Having a coach has become the norm. Ten to 15 years ago it was the domain of executives who had business and professional coaches, now, many of us use coaches to achieve goals.
Personal training is a form of coaching coupled with instruction. The great work our practitioners do at Melbourne Wellness is coaching and training.
What then is the distinction between coaching and training or instruction?
Training or instruction happens when we lack skills to achieve an outcome. To beat my wife at tennis I need to be able to return serve on a regular basis. Currently my skill level is low. This isn’t a mindset issue, it's basic technique. To excel requires instruction that I can only get through being shown how and receiving feedback.
Coaching on the other hand “enables people to think for oneself, solve problems on one’s own, develop creativity, own responsibility for actions and for taking action” (L. Michael Hall, Coaching Mastery, 2016).
The vital difference is a coach assumes you have all required resources available to you to achieve your goals. Nothing is missing, broken or defective.
A coach facilitates a process to help you to identify and access your strengths, resources and powers to then direct them towards a goal. Working with you to identify and create motivation, a plan to work with and accountability measures.
There are many different coaching conversations:
Decision making - make a commitment to a goal
Clarifying - explore, discover, make clear and reduce ambiguity
Planning - create a strategy to achieve a goal
Resourcing - to access your resources to apply to a goal
Change or Transformation - to change behaviours, beliefs, understandings or internal programs.
For many years I worked in corporate roles and consulting. Many associates or clients requested coaching to either plan, access existing resources in new ways or to create transformative change. My preference is to work with people on transformational change.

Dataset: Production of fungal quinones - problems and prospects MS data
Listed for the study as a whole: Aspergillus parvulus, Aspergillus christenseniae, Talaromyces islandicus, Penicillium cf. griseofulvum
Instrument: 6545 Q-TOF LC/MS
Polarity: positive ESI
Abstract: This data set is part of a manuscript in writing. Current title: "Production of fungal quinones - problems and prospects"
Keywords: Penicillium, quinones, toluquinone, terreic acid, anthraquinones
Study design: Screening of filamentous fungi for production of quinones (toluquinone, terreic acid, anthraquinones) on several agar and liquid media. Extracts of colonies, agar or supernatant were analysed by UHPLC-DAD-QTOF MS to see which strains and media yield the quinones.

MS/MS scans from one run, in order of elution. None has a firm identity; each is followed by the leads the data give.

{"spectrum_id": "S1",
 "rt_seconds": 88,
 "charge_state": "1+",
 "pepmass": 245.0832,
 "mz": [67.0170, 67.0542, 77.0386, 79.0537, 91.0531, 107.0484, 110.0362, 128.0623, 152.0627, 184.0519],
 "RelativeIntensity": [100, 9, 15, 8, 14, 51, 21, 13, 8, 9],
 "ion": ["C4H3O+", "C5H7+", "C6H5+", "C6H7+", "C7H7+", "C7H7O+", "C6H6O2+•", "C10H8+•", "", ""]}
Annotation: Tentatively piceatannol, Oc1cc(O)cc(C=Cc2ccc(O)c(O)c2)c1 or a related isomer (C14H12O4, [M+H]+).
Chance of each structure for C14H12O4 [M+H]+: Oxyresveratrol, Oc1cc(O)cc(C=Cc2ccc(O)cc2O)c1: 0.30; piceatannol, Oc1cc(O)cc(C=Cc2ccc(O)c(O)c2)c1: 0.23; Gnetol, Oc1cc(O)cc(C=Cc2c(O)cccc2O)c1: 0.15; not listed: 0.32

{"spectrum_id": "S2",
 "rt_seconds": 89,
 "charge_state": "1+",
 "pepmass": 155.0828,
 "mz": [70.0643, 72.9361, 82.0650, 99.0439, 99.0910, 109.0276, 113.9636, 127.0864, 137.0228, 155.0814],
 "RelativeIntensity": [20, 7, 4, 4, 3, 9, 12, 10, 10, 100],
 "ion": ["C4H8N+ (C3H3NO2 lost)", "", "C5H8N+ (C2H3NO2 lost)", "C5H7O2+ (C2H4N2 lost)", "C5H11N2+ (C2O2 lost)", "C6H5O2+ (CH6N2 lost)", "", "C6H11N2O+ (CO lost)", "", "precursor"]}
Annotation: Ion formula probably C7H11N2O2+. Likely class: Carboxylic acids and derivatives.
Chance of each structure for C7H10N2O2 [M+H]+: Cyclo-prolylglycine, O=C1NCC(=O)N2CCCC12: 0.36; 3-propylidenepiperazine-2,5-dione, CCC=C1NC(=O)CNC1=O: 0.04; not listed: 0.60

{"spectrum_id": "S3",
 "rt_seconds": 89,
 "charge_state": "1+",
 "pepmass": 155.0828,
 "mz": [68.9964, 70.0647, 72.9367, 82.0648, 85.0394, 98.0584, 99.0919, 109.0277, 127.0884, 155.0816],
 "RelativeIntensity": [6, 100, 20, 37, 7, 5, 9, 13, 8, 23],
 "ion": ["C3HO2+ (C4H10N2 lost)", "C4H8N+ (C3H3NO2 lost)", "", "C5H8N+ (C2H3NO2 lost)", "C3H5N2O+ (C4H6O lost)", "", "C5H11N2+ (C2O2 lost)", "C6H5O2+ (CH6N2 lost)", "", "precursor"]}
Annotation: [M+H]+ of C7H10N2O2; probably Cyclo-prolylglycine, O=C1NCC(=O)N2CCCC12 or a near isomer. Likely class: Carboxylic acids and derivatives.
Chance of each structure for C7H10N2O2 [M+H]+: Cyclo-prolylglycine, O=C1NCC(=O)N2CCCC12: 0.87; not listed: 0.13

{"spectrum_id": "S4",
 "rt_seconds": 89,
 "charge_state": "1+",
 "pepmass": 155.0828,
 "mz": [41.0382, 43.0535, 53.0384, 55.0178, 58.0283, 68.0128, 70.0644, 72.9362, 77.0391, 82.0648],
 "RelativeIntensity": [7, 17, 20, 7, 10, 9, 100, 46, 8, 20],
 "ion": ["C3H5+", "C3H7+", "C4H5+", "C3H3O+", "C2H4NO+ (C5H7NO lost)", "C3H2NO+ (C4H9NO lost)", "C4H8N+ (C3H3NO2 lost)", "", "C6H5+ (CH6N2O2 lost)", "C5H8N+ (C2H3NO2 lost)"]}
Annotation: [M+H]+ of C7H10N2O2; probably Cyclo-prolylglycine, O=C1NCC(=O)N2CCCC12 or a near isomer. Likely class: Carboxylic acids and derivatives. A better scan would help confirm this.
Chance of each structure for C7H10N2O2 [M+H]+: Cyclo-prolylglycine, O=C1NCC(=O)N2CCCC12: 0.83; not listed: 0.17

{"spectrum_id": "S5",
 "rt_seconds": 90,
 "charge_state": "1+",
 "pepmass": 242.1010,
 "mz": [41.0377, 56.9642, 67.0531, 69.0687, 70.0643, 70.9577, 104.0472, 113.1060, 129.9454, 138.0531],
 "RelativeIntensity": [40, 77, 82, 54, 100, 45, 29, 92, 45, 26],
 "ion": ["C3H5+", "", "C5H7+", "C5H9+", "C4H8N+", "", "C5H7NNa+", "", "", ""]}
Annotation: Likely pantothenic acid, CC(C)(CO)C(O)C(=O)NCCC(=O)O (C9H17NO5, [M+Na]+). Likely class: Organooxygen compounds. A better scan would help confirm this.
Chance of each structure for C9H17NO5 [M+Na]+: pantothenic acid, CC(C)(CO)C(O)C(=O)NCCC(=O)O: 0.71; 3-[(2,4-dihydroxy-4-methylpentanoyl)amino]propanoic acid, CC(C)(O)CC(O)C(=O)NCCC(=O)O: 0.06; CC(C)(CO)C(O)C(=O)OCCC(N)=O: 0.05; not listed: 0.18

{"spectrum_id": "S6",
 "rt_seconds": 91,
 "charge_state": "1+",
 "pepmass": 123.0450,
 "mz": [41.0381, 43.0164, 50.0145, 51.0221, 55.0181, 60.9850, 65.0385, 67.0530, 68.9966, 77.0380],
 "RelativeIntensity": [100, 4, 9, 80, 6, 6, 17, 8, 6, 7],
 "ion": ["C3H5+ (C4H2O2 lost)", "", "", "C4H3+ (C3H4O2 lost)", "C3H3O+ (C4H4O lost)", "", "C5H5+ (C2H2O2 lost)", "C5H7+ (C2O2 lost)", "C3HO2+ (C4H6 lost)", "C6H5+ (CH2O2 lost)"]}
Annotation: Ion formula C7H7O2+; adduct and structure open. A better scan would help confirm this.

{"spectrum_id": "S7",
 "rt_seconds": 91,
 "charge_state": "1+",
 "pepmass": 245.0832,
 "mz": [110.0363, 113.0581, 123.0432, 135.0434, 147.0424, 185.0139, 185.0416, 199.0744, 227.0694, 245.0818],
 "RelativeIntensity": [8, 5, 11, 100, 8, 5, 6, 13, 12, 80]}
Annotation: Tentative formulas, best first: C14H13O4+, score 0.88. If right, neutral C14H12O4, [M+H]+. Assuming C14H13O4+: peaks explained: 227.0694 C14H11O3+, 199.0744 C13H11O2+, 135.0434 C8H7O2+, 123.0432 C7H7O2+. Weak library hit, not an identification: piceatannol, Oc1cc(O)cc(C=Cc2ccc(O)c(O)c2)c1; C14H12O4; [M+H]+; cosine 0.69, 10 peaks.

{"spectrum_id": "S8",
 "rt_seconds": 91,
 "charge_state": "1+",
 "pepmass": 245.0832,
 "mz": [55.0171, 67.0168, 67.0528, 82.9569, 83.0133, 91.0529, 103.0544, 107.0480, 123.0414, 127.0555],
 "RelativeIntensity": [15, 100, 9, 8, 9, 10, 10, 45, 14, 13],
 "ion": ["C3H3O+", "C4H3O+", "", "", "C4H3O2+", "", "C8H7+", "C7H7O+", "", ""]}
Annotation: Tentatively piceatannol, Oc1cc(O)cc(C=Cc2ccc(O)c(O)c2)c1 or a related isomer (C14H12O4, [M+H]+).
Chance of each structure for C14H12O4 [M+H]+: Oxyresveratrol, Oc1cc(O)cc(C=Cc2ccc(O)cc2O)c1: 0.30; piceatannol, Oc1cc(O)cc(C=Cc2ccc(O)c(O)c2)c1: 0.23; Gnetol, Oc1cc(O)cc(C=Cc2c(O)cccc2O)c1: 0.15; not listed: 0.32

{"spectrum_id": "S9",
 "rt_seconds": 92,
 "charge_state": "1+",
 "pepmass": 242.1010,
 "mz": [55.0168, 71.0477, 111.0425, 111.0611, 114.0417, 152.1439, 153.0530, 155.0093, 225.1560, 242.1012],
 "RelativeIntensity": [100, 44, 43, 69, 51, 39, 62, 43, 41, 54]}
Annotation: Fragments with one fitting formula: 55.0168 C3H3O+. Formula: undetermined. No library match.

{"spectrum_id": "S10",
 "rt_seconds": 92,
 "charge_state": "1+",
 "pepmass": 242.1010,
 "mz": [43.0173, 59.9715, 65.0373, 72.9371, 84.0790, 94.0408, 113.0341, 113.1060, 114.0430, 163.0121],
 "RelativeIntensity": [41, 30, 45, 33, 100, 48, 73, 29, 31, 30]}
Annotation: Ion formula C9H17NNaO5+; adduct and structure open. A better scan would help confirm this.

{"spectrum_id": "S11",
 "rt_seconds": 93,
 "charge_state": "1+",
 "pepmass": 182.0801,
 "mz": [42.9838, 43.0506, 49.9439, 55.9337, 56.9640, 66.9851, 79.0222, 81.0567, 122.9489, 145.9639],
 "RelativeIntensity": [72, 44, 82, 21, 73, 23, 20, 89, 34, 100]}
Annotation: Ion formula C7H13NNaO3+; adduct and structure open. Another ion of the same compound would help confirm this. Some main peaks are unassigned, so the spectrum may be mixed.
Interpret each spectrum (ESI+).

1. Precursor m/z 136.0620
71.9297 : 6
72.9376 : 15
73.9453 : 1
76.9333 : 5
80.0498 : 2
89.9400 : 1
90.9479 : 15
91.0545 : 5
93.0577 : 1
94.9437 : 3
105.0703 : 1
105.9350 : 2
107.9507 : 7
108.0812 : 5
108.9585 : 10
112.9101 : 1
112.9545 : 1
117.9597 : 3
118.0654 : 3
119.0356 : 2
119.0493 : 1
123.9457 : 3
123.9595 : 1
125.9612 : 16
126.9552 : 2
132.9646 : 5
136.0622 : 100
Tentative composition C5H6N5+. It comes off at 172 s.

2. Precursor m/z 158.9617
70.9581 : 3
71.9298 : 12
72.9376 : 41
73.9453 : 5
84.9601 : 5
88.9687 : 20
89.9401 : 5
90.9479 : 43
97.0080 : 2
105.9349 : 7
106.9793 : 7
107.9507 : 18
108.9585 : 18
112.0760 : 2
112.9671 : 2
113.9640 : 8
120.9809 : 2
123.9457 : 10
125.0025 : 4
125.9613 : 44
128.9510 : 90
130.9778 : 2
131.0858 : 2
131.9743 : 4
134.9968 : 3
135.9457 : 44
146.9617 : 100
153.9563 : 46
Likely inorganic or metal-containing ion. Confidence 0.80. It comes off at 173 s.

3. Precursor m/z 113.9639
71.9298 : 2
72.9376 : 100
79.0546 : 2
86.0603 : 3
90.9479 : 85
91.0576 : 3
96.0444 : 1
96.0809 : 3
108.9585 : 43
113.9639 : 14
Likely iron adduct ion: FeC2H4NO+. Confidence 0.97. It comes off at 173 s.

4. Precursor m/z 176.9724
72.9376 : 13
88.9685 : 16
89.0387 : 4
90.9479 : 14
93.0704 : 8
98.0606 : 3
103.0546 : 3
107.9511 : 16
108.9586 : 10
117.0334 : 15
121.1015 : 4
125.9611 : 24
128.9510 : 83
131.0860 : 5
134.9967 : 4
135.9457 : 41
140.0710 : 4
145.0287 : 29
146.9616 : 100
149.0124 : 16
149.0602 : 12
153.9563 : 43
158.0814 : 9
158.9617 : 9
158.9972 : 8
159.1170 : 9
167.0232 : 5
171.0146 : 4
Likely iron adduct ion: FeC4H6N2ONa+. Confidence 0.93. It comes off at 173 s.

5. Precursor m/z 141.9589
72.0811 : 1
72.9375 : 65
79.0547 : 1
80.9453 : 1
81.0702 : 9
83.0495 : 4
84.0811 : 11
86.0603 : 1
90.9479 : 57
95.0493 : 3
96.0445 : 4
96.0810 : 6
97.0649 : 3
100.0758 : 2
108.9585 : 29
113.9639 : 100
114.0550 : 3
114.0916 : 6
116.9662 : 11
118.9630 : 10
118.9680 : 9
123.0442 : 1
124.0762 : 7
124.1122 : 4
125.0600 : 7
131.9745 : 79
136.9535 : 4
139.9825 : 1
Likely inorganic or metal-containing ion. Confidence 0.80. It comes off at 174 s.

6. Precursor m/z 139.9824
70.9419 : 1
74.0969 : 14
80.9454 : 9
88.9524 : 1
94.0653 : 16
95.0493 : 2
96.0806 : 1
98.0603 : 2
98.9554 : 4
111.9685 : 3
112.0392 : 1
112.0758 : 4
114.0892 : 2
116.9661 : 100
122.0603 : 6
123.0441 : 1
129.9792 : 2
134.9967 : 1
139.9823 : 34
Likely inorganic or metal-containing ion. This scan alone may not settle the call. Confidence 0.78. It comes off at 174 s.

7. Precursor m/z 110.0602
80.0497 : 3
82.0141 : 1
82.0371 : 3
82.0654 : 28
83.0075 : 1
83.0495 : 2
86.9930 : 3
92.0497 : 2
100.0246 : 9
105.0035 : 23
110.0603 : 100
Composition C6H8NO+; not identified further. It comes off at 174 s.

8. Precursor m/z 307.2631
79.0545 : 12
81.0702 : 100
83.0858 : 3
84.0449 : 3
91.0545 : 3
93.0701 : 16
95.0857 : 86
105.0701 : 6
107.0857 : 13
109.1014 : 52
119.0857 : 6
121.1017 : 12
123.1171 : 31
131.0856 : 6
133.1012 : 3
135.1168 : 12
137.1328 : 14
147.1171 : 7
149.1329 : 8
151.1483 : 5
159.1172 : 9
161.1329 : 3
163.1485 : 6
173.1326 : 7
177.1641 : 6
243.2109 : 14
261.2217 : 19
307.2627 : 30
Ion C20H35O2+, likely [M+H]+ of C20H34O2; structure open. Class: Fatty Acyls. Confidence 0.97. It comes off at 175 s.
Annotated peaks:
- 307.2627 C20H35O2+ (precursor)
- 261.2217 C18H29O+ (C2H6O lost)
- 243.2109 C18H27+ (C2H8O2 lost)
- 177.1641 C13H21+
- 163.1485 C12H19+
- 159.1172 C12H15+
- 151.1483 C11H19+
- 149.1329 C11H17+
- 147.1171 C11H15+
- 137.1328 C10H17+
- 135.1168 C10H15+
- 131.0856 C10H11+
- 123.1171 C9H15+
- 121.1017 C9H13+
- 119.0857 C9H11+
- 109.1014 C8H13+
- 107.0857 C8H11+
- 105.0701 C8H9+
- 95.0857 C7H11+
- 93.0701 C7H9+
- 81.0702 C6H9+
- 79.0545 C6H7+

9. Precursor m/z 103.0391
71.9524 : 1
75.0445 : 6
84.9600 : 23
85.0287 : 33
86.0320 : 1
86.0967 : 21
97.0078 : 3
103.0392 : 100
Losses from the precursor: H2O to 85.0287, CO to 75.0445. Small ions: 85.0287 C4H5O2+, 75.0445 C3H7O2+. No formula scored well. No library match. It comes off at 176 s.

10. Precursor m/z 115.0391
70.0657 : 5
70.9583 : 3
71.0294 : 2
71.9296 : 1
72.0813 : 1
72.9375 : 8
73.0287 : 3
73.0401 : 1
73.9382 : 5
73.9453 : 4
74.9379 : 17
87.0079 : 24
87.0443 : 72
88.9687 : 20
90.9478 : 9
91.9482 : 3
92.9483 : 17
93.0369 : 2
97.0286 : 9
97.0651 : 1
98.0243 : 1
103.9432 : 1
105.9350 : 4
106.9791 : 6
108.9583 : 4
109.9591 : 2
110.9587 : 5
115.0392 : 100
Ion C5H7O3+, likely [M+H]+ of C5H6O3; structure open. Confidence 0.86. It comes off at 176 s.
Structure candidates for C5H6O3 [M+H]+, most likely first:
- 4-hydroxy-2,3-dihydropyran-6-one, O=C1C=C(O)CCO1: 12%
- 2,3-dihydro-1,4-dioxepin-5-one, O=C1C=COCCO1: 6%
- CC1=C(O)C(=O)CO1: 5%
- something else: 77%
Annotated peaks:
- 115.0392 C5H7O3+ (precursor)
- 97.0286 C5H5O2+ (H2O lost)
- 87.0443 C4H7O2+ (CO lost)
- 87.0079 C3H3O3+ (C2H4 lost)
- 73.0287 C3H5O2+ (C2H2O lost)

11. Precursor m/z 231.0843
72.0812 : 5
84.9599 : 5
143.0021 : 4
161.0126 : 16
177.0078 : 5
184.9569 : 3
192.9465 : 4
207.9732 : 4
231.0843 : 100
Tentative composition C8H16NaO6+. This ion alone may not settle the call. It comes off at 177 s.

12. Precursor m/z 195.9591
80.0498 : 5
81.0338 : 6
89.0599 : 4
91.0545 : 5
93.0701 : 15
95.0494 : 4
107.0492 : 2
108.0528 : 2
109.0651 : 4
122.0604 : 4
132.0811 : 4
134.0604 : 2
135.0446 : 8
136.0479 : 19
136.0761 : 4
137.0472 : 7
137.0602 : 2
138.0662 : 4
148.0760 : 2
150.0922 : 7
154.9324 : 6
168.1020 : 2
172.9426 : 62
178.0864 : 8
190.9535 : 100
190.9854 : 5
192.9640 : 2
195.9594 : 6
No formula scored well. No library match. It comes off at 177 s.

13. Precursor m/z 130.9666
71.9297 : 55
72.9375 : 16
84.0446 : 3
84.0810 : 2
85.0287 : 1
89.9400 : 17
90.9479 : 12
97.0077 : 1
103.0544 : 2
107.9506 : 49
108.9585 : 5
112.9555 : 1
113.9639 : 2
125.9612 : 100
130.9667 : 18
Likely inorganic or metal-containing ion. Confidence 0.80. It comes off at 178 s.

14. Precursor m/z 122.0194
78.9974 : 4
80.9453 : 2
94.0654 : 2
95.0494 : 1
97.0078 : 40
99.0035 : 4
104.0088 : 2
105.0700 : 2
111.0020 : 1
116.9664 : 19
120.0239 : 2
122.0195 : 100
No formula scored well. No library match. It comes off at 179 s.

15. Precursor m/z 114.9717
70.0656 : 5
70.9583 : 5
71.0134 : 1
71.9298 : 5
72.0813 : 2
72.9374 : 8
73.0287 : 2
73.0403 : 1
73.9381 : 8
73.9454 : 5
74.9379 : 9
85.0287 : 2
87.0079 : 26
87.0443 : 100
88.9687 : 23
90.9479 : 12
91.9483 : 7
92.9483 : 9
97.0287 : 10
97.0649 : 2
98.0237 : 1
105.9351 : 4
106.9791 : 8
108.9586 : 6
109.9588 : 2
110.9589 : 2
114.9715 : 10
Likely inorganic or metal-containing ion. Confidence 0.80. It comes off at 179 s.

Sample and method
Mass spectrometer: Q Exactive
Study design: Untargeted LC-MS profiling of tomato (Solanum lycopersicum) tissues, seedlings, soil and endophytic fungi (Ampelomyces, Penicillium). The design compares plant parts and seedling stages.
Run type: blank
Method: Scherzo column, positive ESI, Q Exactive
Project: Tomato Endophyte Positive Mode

What is transformational coaching?
It is not for the faint-hearted, but it is for those who know that doing the same things won’t create the changes they desire in life.
Transformational change is what helps us move to Maslow’s Self Actualising concept. It's where we identify areas in our life that hold us back from achieving meaningful goals. Now, a meaningful goal is meaningful to a person - it isn’t about what others may find meaningful. All of this work is internal to you. In this article I am not listing what constitutes transformational change - it is too limiting to create a list. If it challenges you and will significantly change your beliefs about yourself, meanings and understanding of your world, then it is transformational.
What is involved in transformational change?
Defining the change - Creating a clear and positive change.
The role of a coach in this phase is to ask valuable questions that cause you to define a positive change. Humans search for meaning. When we first looked at the stars we longed to create meaning from the vast vision above us. To help us we created stories of gods and deities that lived amongst the stars.
Change is the same. To change requires you to find meaning for and in the change itself. A coach will facilitate this through questioning and challenge.
Underlying beliefs - Understanding and confronting underlying beliefs that have held you back.
Underlying beliefs tend to sneak up on us. We may not be aware they exist, or that the beliefs we have are a handbrake to self actualising. Beliefs are helpful as shorthand for decision making. However, there are beliefs that hold us back from our goals. Limiting beliefs are reflected in the seemingly insignificant phrases we repeat to ourselves. For example:
I am not very good with numbers,
I am not very good with people,
I can’t control my “emotion”
I am a big picture person, I can't do the details.
Inside each of those phrases is a small prison that may block an area of life. A coach can help you identify those prisons and find a way to expand the beliefs.
Motivation - creating a deep and valuable reason to change.
Creating change is hard work. The only person that can do the work is you. A coach can help you identify the motivation for change.
Left to our own devices we often find superficial reasons to change. I want to lose weight, I want to make more money, I want a bigger house for my family.
All of those statements are true. In my experience, supporting these reasons are more fundamental and higher purpose reasons. Finding those reasons provides more energy and emotional connection to the goal to keep us on track.
Habits and plan - Creating a process or plan to change.
The final step is having a plan. Without a plan, there is generally very little change that can be made. Coaches can help you develop a plan, bench test it and most importantly keep you accountable to the plan.
In my experience, there are many benefits to using a coach. Primarily they hold up a mirror to your beliefs and assumptions that respectfully challenge you to examine these critically to assess if you can change. Overwhelmingly the answer is yes. A coach can help you create the motivation and build the resources to be the best version of yourself.
Written by Jack de Leeuw, Director, Melbourne Wellness